https://www.eduzhai.net International Journal of Materials and Chemistry 2014, 4(3): 69-77 DOI: 10.5923/j.ijmc.20140403.04 Effect of pH on Electrochemical Behaviour of a Ni-Cr-Mo Commercial Dental Alloy in Chloride Medium Luís Gustavo Costa de Castro1, Sérgio Fernando Nunes Júnior1, José Wilson de Jesus Silva2, Eduardo Norberto Codaro1, Heloisa Andréa Acciari1,* 1Physics and Chemistry Department, Faculty of Engineering, Guaratinguetá, Brazil 2Teresa D'Avila Integrated Faculties, FATEA, Lorena, Brazil Abstract Basic metal alloys, as Ni-Cr-Mo, have been widely used in the manufacture of fixed and removable prostheses, due to their desirable physical and mechanical properties. However, these alloys undergo an oxidation in the oral environment, which causes metal ions release in the body, leading to harmful systemic effects for human health. The purpose of this study is to assess the electrochemical behavior of a Ni-Cr-Mo commercial dental alloy, in a physiological environment that simulates the aggressiveness of oral cavity (0.9% NaCl solution) with its pH varying from 2.0 to 6.0. The corrosion behavior was assessed by electrochemical measurements which are commonly applied in metals’ corrosion study, with quantitative parameters to estimate corrosion resistance. In the open circuit potential curves, it was observed a typical behavior of passive state, mainly at pH 4.0 and 6.0. On the potentiodynamic curves it was observed that the passive current density increased and the re-passivation potential decreased with diminishing pH, suggesting that the re-passivation does not occur at pH 2.0. Chronoamperometric curves, as well as EIS spectra shapes, were consistent with these analyses. The results obtained from different methods of analyses indicate that corrosion resistance can be affected by pH changes in a saline medium. Keywords Ni-Cr alloys, Corrosion, Chloride Ions, Electrochemical Techniques 1. Introduction Tooth structure loss has been an issue for a long time in dentistry due to aesthetics and functional problems that affect the health and life quality of patients. Many studies have contributed to new materials development which can restore features and the natural functions of teeth. Basic metal alloys, such as Ni-Cr-Mo, have emerged in the dental market as a practical result of this study being widely used in the manufacture of fixed and removable prostheses, particularly in developing countries, due to their desirable physical and mechanical properties, and also because they are easily processed and inexpensive [1, 2]. However, these alloys undergo an oxidation in the oral environment, leading to metal ions release in the body, with systemic effects which are harmful to human health, leaving doubts as to its biocompatibility [1, 3]. Ni, for example, has an allergenic feature and Cr, when present in its chromate form, is highly toxic [1]. Therefore, new formulations of Ni-Cr-Mo alloys were evaluated. Since Ni2+ release causes allergic reactions, less noble * Corresponding author: heloisa@feg.unesp.br (Heloisa Andréa Acciari) Published online at https://www.eduzhai.net Copyright © 2014 Scientific & Academic Publishing. All Rights Reserved alloying elements can also be dissolved causing diseases from a cumulative process that will be manifested only after many years wearing the prosthesis. The quickness in which an ion is released into the corrosive medium is a function of the alloy composition and the solubility of the corrosion products. Therefore, a higher ions release leads to a higher risk of undesirable reactions in the mouth. Even in metal-ceramic restorations, when a ceramic material is fused to the alloy, this problem is not discarded due to atoms inter-diffusion at the interface metal/ceramic interface reaching temperatures of about 1000℃ [4]. Corrosion researchers concluded that the Ni amount released into the solution depends on a combination of factors, such as Cr and Mo contents, where these factors are responsible for a decrease in the Ni release due to a formation of Cr and Mo oxides, predominantly Cr2O3 and MoO2, by means of evidence of higher localized corrosion susceptibility in dendritic structures of Mo-free Ni-Cr alloys [5-7]. In the oral cavity, these structures are exposed to a chemically adverse environment, due to a high concentration of chloride ions in the saliva composition and also to constant changes in pH and temperature. This process may be enhanced through abrasion from food intake and brushing. An aggravating factor is that, once it is placed in the mouth, it must remain subjected to mechanical stress and corrosion 70 Luís Gustavo Costa de Castro et al.: Effect of pH on Electrochemical Behaviour of a Ni-Cr-Mo Commercial Dental Alloy in Chloride Medium for a long time. In an attempt to simulate these conditions, the electrochemical behavior of these alloys has been commonly assessed in artificial saliva or in solutions with concentrations of chloride ions which are similar to that found in the chemical composition of natural saliva [5, 8-12]. In this paper, it is proposed to assess the electrochemical behavior and corrosion resistance of a dental Ni-Cr-Mo alloy in a physiological environment that simulates the aggressiveness of the oral cavity (0.9% NaCl), by varying the pH from 2.0 to 6.0. Electrochemical techniques commonly applied to the study of metallic corrosion provided quantitative parameters to estimate corrosion resistance. 2. Materials and Methods It was used a dental alloy widely commercialized with the following nominal composition (wt.%): Ni-62.01; Cr-32.65; Mo-1.02; Co-3.00; other-1.01. Prior to electrochemical measurements, the sample was mechanically polished using SiC polishing paper and finished with alumina suspension (1 µm). Thereafter, it was ultra-sonically rinsed in distilled water for 900 s. Subsequently the sample was electro-etched in 20% (wt.%) at 2.0 V for 3 s and examined using a Nikon Epiphot 200 optical microscope. For corrosion experiments, the alloy surface was polished and rinsed as previously described. In this new step, an electro-etching was not performed. Electrochemical measurements were achieved in a three electrodes cell containing an electrolyte which is similar to physiological serum (0.9% aqueous physiological solution) at different values of pH (2.0, 4.0, and 6.0). The counter electrode was a Pt foil and the reference electrode was an AgCl/Cl-. Solutions were prepared using an analytical grade reagent and were not deaerated. Experiments were carried out at room temperature (25o C). Electrochemical measurements were made with a PGSTAT302 potentiostat (Eco. Chemie B. V., Utrecht, Netherlands), that included corrosion potential, cyclic polarization (at 0.001 V s-1 from OCP until +1.0 V) and chronoamperometric curves (at +0.3 V for 450 s). Additionally, impedance measurements were carried out with a 10 mV rms perturbation in a frequency ranging from 100 kHz to 0.01 Hz, ten points per frequency decade, fitted by FRA software (Frequency Response Analyser, Eco. Chemie B. V., Utrecht, Netherlands) version 4.9. A minimum of two replicates was carried out for each type of test. 3. Results Figure 1 shows the microstructure of the investigated dental Ni-based alloy after its electro-etching. It reveals a microstructure characterized by porous of different sizes and shapes randomly distributed in a typical dendritic arrangement (light grey) in a solid solution matrix (dark grey). In Figure 2, replicates of the OCP curves are presented. They were obtained for the dental alloy in 0.9% NaCl at different pH values. The open circuit potential assessment enables establishing a comparison of the nobility of the material in different media, so that, the higher potential value indicates a higher stability in the assessed medium. According to this figure, a typical behavior of passive state was observed at pH 4.0 and 6.0 through the ascending potential with time and the formation of a protective film, which is probably an oxide with a certain degree of hydration. In addition, the OCP values in the apparently steady state became smaller with a decrease in pH for all obtained replicates. It is assumed, hence, that the corrosive wear by the chloride ions is increased with a decrease in the pH of the medium, which may lead to partial dissolution of the passivation film at pH 2.0. The CP curves presented in Figure 3 were obtained by polarizing the electrode at approximately +1.0 V from OCP in its apparently steady state. The cyclic polarization incorporates the same potential spectrum of the potentiodynamic scanning, moreover with the potentials of the reverse one until it returns to its original value of OCP [13]. With this broad spectrum of potential, it is possible to get additional information on the stability of the passive film. The kinetic parameters used in this analysis include the primary passivation potential, Epp, where the current decreases or becomes essentially constant within a finite range of potential; the film disruption potential, Eb; where the current increases after the primary passivation; and the width of the passive region, which is determined by the difference between the Epp and the Eb; where these amounts are commonly used to assess how effectively a passive film protects a metal against corrosion. In this sense, it was found that the corresponding values of primary passivation current, Ipp, were significantly lower at pH 6.0, when compared to those obtained at pH 4.0 or 2.0, as shown in Table 1. The values of OCP in this table represent the average of the final 10 points, and it confirms the descending order of the potential, which can be seen in the graph of Figure 2, with a decrease in the pH. Although the Epp increases with a decrease in the pH, the Eb also increases, and thus the difference between the Eb and the Epp is not significant when compared to different experimental conditions. Furthermore, although the Eb can be clearly identified in the presented CP curves, the Epp can only be estimated by its shown pseudo-passive features that are identified by a gradual and continuous increase in the current, i.e. the current is not entirely stationary during the passive range of these curves. With this result, comparing the assessed conditions, it is verified that the differences are not noteworthy just with direct scanning records. On the other hand, the negative hysteresis, which can be observed more clearly in the replicates recorded at pH 6.0, is characteristic of a passive behavior and it occurs when the current density values of the reverse scanning are lower than those recorded in the direct scanning, which indicates, hence, how readily a International Journal of Materials and Chemistry 2014, 4(3): 69-77 71 passive film can regenerate itself after its transpassive limit. It was found that the hysteresis tends to become narrower and narrower with a decrease in the pH, thus denoting a greater difficulty for the passivation film to regenerate at pH 2.0. In addition, constant oscillations were observed in current density values, within a potential range between 0.4 and 0.8 V during the direct scanning. This probably indicates the lack of film stability in chloride medium, which becomes more pronounced with decreased pH. This behavior can also be interpreted by a change in the physicochemical properties of the passive film, as the potential becomes greater and greater. Another quantity used to assess the corrosive process and indicate whether the localized corrosion occurs is the potential of re-passivation, Erp. It is believed that pitting corrosion occurs when the OCP is greater than the Erp, but it does not occur when the OCP is less than or equal to the Erp [13]. In this work, the Erp was significantly greater than the OCP at pH 6.0, and slightly greater than the OCP at pH 4.0 while that, at pH 2.0, the Erp and the OCP were very similar, indicating that the corrosive wear is increased with a decrease in the pH. In other words, the difference between Erp and OCP becomes increasingly smaller with a decrease in the pH value. Although the Irp values are all in the same order of magnitude, they point out to stress this observed difference (the Irp at pH 2.0 is 10 times greater than at pH 4.0 and 30 times greater than at pH 6.0, approximately, as the results in Table 1). E / V (AgCl/Cl-) 0.10 Figure 1. Optical micrograph of Ni-Cr-Mo alloy 0.05 0.00 -0.05 -0.10 pH 6.0 pH 4.0 pH 2.0 -0.15 Repl 1 Repl 2 Repl 1 Repl 2 Repl 1 Repl 2 -0.20 0 1 2 3 4 5 Time (h) Figure 2. OCP curves of the Ni-Cr-Mo alloy in 0.9% NaCl medium at different values of pH 72 Luís Gustavo Costa de Castro et al.: Effect of pH on Electrochemical Behaviour of a Ni-Cr-Mo Commercial Dental Alloy in Chloride Medium In the chronoamperometric curves of Figure 4, it can be observed the expected decay of the current density values recorded at +0.3 V (AgCl/Cl-), due to a decrease in the active area by the passivation film growth. This potential value is inserted within the passive region of the CP curves of Figure 3. The current densities, observed at the end of the growing period of the film, decrease in the following order: IpH2.0 > IpH4.0 > IpH6.0, which is consistent with the anodic profiles analysis of Figure 3. The rapid passivation was observed at higher values of pH (4.0 and 6.0) and, in the solution at pH 2.0, the current does not seem to reach the steady state. It is also important to highlight that it was not observed active/passive peaks that reveal the formation of new species during the film growth on this period. Table 1. Kinetic parameters calculated from the OCP and CP curves obtained for the Ni-Cr-Mo alloy in 0.9% NaCl at different pH values pH 6.0 pH 4.0 pH 2.0 OCP (V) +0.039 -0.0045 -0.037 Epp (V) 0.14 0.23 0.26 Ipp (µA cm-2) 0.34 4.8 7.8 Eb (V) 0.73 0.79 0.86 Ib (µA cm-2) 8.5 2.7 31 Erp (V) 0.13 0.012 -0.046 Irp (nA cm-2) 1.0 3.1 30 Values presented on this table express the average of two replicates E / V (AgCl/Cl-) 1.0 Repl 1 Repl 2 pH 6.0 0.8 0.6 Eb 0.4 Erp 0.2 Erp 0.0 Epp Epp -10 -9 -8 -7 -6 -5 -4 -3 Log (I / A cm-2) 1.0 Repl 1 Repl 2 pH 4.0 0.8 0.6 Eb Eb 0.4 0.2 Erp Erp 0.0 Epp OCP -10 -9 -8 -7 -6 -5 -4 -3 Log (I / A cm-2) E / V (AgCl/Cl-) International Journal of Materials and Chemistry 2014, 4(3): 69-77 73 1.0 Repl 1 pH 2.0 Repl 2 0.8 Eb E / V (AgCl/Cl-) 0.6 0.4 0.2 Epp 0.0 Erp OCP -10 -9 -8 -7 -6 -5 -4 -3 Log (I / A cm-2) Figure 3. CP curves of the Ni-Cr-Mo alloy in 0.9% NaCl medium at different values of pH 160 E = + 0.3 V 20 120 pH 2.0 pH 4.0 10 80 pH 6.0 0 40 0 100 200 300 400 I (µA cm-2) 0 0 100 200 300 400 Time (s) Figure 4. Chronoamperometric curves recorded at +0.3 V (AgCl/Cl-) for the Ni-Cr-Mo alloy in 0.9% NaCl medium at different values of pH The EIS graphics measured in the open circuit potentials are presented in Figure 5. The complex plane graphics, Figure 5(a), display a slight decrease in the capacitive arc as the pH of the solution decreases. At intermediary and low frequencies, a straight segment was observed, which is typical of a diffusional process. This behavior suggests the occurrence of, at least, two processes in the corrosion mechanism. In the three pH values, the impedance module was in the order of 105 Ω cm2, which indicates good corrosion resistance, Figure 5(b). In the same figure, the phase angle variation with the frequency showed in all cases broad peaks with maximums that are much smaller than 90º, denoting the lack of an ideally capacitive response. This behavior is explained in literature by the formation of a passive film with discontinuities of morphological order, and micro-structural defects on the surface of the Ni-Cr-Mo alloy [6]. It was also observed that this maximum becomes narrower with a decrease in the pH, indicating an increasingly different response from an ideally capacitive behavior. For this reason, it is deduced that the formed film is more discontinuous at pH 2.0, due to the alternation between the passivation and dissolution processes, which is consistent with the oscillations observed in the direct scanning of the CP curve replicates (Figure 3). At least two time constants can be observed in the spectra, modeled by the use of equivalent electrical circuits which take into account the diffusion component insertion (Warburg impedance, W) for the settings of the spectra’s settings at low frequencies [14]. Different circuits were tested to set the spectra at different pH values, Figure 6. The results illustrated in Figure 5 spectra were obtained 74 Luís Gustavo Costa de Castro et al.: Effect of pH on Electrochemical Behaviour of a Ni-Cr-Mo Commercial Dental Alloy in Chloride Medium using the circuit of Figure 6(a). According to this model and comparing the three assessed conditions, it is verified that the term Q1 significantly increases with a decrease in the pH. This term represents a constant phase element (CPE) with n > 0.80, and it seems to indicate that the impedance responses could be better represented by a RC instead of a RQ combination. However, the fittings were better with the insertion of this element instead of a pure capacitance. It was observed that C1 values were significantly higher at pH 4.0 and 2.0 when compared to those obtained at pH 6.0. The other parameters did not significantly vary with a decrease in the pH, except for R2 which decreases with a decreasing pH. All these variations together may be associated to an increase in the passive film instability with pH decrease, as a consequence of a localized dissolution process making the film more porous. The equivalent electric circuit of Figure 6(b) is described in literature for the impedance response of a Ni-Cr-Mo alloy in NaCl 5.0 mol L-1 as an applied potential that corresponds to the passive range of the polarization curve in this medium [5]. Using this model, the authors consider the absence of elements representing the film/electrolyte interface, as the negligible load transfer resistance on this interface. In this case, the total system impedance presented the highest values (Table 2). The circuit model represented by Figure 6(c) is related in literature to the formation of a layer of more defective oxides, allowing the transfer of load on the film/electrolyte interface. The results of the adjustments made using this model were more similar to those in Figure 6(a). -Z" (kΩcm2) 80 80 80 Exp (pH 6.0) Exp (pH 4.0) Exp (pH 2.0) 60 Calc 60 Calc 60 Calc 40 40 40 20 20 20 0 0 0 0 20 40 60 80 0 20 40 60 80 0 20 40 60 80 Z' (kΩ cm2) Z' (kΩ cm2) Z' (kΩ cm2) (a) 90 5 Log (|Z| / Ωcm2) 4 60 -φ (degree) Exp (pH 6.0) Calc 30 Exp (pH 4.0) Calc Exp (pH 2.0) Calc 0 -2 -1 0 1 2 3 4 Log (f / Hz) 3 Exp (pH 6.0) Calc 2 Exp (pH 4.0) Calc Exp (pH 2.0) Calc 1 -2 -1 0 1 2 3 4 Log (f / Hz) (b) Figure 5. EIS spectra obtained for the Ni-Cr-Mo alloy in 0.9% NaCl medium at different values of pH: (a) complex plane format; (b) Bode format International Journal of Materials and Chemistry 2014, 4(3): 69-77 75 Figure 6. Equivalent electrical circuit models used for the fitting of EIS spectra: (a) R1(R2C1)(Q1R3W); (b) R1(R2C1)(Q1[R3W]); (c) (Q1R1)(C1[R2W])R3 Table 2. Fitting results of the EIS spectra obtained for the Ni-Cr-Mo alloy in 0.9% NaCl medium at different pH values pH 6.0 pH 4.0 pH 2.0 pH 6.0 pH 4.0 pH 2.0 pH 6.0 pH 4.0 pH 2.0 R1 (Ω cm2) 51.0 (0,626) 51.7 (0,401) 38.3 (0,489) 52.7 (0,842) 52.3 (0,471) 39.0 (0,454) 1471 (5.95) 2455 (13.9) 1060 (15.0) Q1 [Y0(jω)n] S s-n cm-2 0.247×10-4 (1.71) 0.287×10-4 (1.11) 0.291×10-4 (1.69) 0.134×10-4 (4.20) 0.232×10-4 (3.17) 0.174×10-4 (2.60) 0.469×10-4 (2.50) 0.749×10-4 (4.35) 0.739×10-4 (5.48) n 0.846 (0.280) 0.867 (0.205) 0.861 (0.287) 0.914 (0.603) 0.895 (0.452) 0.916 (0.356) 0.813 (0.427) 0.792 (0.560) 0.794 (0.671) C1 [Y0(jω)1] S s-1 cm-2 85.9×10-6 (7.87) 255×10-6 (14.7) 138×10-6 (11.1) 166×10-6 (15.5) 137×10-6 (8.49) 195×10-6 (8.24) 18.8×10-6 (1.70) 27.4×10-6 (3.60) 23.4×10-6 (4.30) R2 (kΩ cm2) 0.449 (13.2) 0.170 (24.3) 0.132 (18.1) 1.90 (20.3) 4.94 (12.0) 1.64 (9.95) 13.0 (2.57) 21.7 (4.79) 7.51 (7.21) W [Y0(jω)0.5] S s-0.5 cm-2 0.452×10-4 (1.54) 0.465×10-4 (2.02) 0.500×10-4 (1.17) 0.303×10-4 (3.60) 0.258×10-4 (4.55) 0.426×10-4 (1.73) 0.452×10-4 (0.794) 0.456×10-4 (2.18) 0.528×10-4 (1.18) R3 (kΩ cm2) 27.0 (3.70) 36.8 (3.31) 14.5 (4.45) 246 (10.8) 248 (8.71) 399 (10.9) 51.7 (0.483) 51.3 (0.480) 38.0 (0.541) χ2 5.49×10-4 6.78×10-3 7.82×10-3 9.54×10-3 1.03×10-2 6.21×10-3 3.55×10-3 8.81×10-3 9.07×10-3 Model (Figure 6) (a) (b) (c) Values in parentheses indicate the percentage error of each element. 76 Luís Gustavo Costa de Castro et al.: Effect of pH on Electrochemical Behaviour of a Ni-Cr-Mo Commercial Dental Alloy in Chloride Medium 4. Discussion Although Ni-Cr-Mo alloys are widely disseminated in the dental market, very few publications are found in literature regarding corrosion studies in a chloride medium. The most recent works with OCP, CP, and EIS measures generally correlate different compositions of Ni-Cr-Mo alloys with corrosion resistance, so that works reporting the influences of variations in the composition, temperature, or pH of the saline medium do not have any precedents. Reclaru et al. [16] also point out to the lack of epidemiological studies on the correlation between Ni-Cr alloys in the mouth and allergies due to contact with Ni because its released quantity is greater than the limits imposed by the European Union, whereas these alloys were effectively banned in countries such as Sweden and Denmark because of it. Despite the imposed restrictions, the use of Ni-Cr alloys is increasing even more, which raises the need for more conclusive studies on its effect in the human organism for many years. One of the criteria assessed in these studies takes into account the association of Eb to a better behavior regarding corrosion resistance. In the comparison of different compositions of Ni-Cr-Mo alloys with those of noble metals, for example, the lowest values of Eb were recorded for the Ni-Cr-Mo, which means a greater possibility of corrosion with more Ni release [15]. Basic metals alloys, used as biomaterials, are commonly covered with a thin layer of oxides, whose composition would vary according to alterations of the medium due to continuous processes of localized dissolution and passivation, even though the film is macroscopically stable. Nagai et al [17] characterized the surface covered with an oxide film of a Co-Ni-Cr-Mo alloy immersed in Hanks solution, and found oxides of all constituent metals, in addition to a large amount of OH-, especially in the outer layers of the film. The authors also found that the Cr is distributed more on the inner layer and the Ni on the outer surface of the oxides film. Zhang et al. [18] characterized the properties of the passive film on a Ni-Cr-Mo alloy. These authors obtained a double layer structure, one being inner, Cr3+ ion-enriched, and the other one external containing hydrated oxides formed by the hydrolysis of the released cations of the innermost layer. As the potential increases within the passive range during the electrode polarization, the film’s composition changes because the oxidative dissolution of the innermost layer takes place instead. Moreover, the oxidation of Cr3+ into Cr4+ on the innermost layer of the film during the transpassive range and its resulting dissolution leads to a loss of Cr2O3 on this layer, and to a destruction of the passivity. In the case of passive alloys, corrosion takes place due to variations in chemical composition or properties of oxide film when in contact with the corrosive medium. In the mouth, this process is continuous due to the abrasion of food and brushing [1]. Still with respect to the characterization of the film, no attempt to adjust EIS spectra was successful using models of simple equivalent circuit without Warburg element inclusion, referenced in this work to take into account the shortcomings of the film, which allows the transport of ionic species through the same via ionic vacancies or interstitial cations with effects on the diffusion component represented by a straight segment in the low frequency region of the spectra [5]. Based on the EIS cited studies and on the results of this study, it was found that the properties of the passive film on the Ni-Cr-Mo alloy were determinant in the corrosion resistance. 5. Conclusions In the corrosion analysis of the Ni-Cr-Mo alloy in 0.9% NaCl, it was found a passive behavior under the assessed conditions. The passive film was interpreted in terms of a double layer structure, an inner one being more compact and outer one more porous. A diffusion process through the pores can be a way to release nickel ions release. With decreasing pH, a higher difficulty of the passive film to regenerate was observed, which can be due to changes in the morphology and structure of film in different media. The presented data clearly show that combined electrochemical techniques are very suitable for corrosion resistance assessment of dental alloys, through a good correlation between the results obtained from different methods of analysis. ACKNOWLEDGEMENTS Acknowledgements are to PROPe/UNESP and FUNDUNESP for financial support. The authors would like to acknowledge the English language review, realized by FDCT – Foundation for Scientific and Technological Development. REFERENCES [1] Lu Y, Chen W, Ke W, Wu S. Nickel-based (Ni-Cr and Ni-Cr-Be) alloys used in dental restorations may be a potential cause for immune-mediated hypersensitivity. Med Hypotheses 2009; 73: 716-717. [2] Alves H, Heubner U. Aqueous corrosion of nickel and its alloys. Sheir’s Corrosion 2010; 3: 1879-1915. [3] McGinley EL, Coleman DC, Moran GP, Fleming GJP. Effects of surface finishing on the biocompatibility of a nickel-chromium dental casting alloy. Dent Mater 2011; 27: 637-650. [4] Liu J, Qiu XM, Sun DQ. Microstructures and mechanical properties of interface between porcelain and Ni-Cr alloy. Mater Sci Eng A Struct Mater 2008; 497: 421-425. [5] Jakupi P, Zagidulin D, Noel JJ, Shoesmith DW. The impedance properties of the oxide film on the Ni-Cr-Mo alloy-22 in neutral concentrated sodium chloride solution. Electrochim Acta 2011; 56: 6251-6259. [6] Jones SB, Taylor RL, Colligon JS, Johnson D. Effect of International Journal of Materials and Chemistry 2014, 4(3): 69-77 77 element concentration on nickel release from dental alloys using a novel ion beam method. Dent Mater 2010; 26: 249-256. [7] Manaranche C, Hornberger H. A proposal for the classification of dental alloys according to their resistance to corrosion. Dent Mater 2007; 23: 1428-1437. [8] Tuna SH, Pekmez NO, Keyf F, Canli F. The influence of the pure metal components of four different casting alloys on the electrochemical properties of the alloys. Dent Mater 2009; 25: 1096-1103. [9] Saji VS, Choe H-C. Electrochemical behavior of Co-Cr and Ni-Cr dental cast alloys. Trans Nonferrous Metals Society of China 2009; 19: 785-790. [10] Lin H-Y, Bowers B, Wolan JT, Cai Z, Bumgardner JD. Metallurgical, surface, and corrosion analysis of Ni-Cr dental casting alloys before and after porcelain firing. Dent Mater 2008; 24: 378-385. [11] Wylie CM, Shelton RM, Fleming GJP, Davenport AJ. Corrosion of nickel-based dental casting alloys. Dent Mater 2007; 23: 655-776. [12] Ciszewski A, Baraniak M, Urbanek-Brychczynska M. Corrosion by galvanic coupling between amalgam and different chromium-based alloys. Dent Mater, 2007; 23: 1256-1261. [13] Tait WS. An introduction to electrochemical corrosion testing for practicing engineers and scientists. PairODocs Publications, 1994. [14] Boukamp, B. A. Equivalent circuit software. University of Twente, Netherlands; 1989. [15] Sharma M, Ramesh Kumar AV, Singh N. Electrochemical corrosion behavior of dental/implant alloys in saline medium. J Mater Sci Mater Med 2008; 19: 2647-2653. [16] Reclaru L, Unger RE, Kirkpatrick CJ, Susz C, Eschler P–Y, Zuercher M–H, Antoniac I, Luthy H. Ni-Cr based dental alloys; Ni release, corrosion and biological evaluation. Mater Sci Eng C Mater Biol 2012; 32: 1452-1460. [17] Nagai A, Tsutsumi Y, Suzuki Y, Katayama K, Hanawa T, Yamashita K. Characterization of air-formed surface oxide film on a Co-Ni-Cr-Mo alloy (MP35N) and its change in Hanks’ solution. Appl Surf Sci 2012; 258: 5490-5498. [18] Zhang X, Zagidulin D, Shoesmith DW. Characterization of film properties on the Ni-Cr-Mo Alloy C-2000. Electrochim Acta 2013; 89: 814-822.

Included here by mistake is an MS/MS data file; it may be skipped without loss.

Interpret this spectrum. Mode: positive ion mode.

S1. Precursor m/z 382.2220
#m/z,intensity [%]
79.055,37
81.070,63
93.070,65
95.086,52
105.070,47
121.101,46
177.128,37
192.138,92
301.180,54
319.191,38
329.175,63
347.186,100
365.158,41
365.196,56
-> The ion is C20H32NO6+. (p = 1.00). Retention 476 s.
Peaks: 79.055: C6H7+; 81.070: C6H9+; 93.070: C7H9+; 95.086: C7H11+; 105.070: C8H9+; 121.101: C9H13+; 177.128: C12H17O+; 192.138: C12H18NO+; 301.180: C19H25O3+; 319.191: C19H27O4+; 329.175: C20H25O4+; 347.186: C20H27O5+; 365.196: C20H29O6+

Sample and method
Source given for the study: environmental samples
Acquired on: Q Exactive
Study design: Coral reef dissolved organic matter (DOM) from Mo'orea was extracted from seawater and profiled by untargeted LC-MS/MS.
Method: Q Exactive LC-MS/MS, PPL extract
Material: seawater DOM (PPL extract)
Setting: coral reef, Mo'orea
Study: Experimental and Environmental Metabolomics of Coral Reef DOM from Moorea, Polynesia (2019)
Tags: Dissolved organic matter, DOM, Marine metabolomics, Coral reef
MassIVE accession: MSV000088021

... pages left unread,continue reading

Document pages: 9 pages

Please select stars to rate!

         

0 comments Sign in to leave a comment.

    Data loading, please wait...
×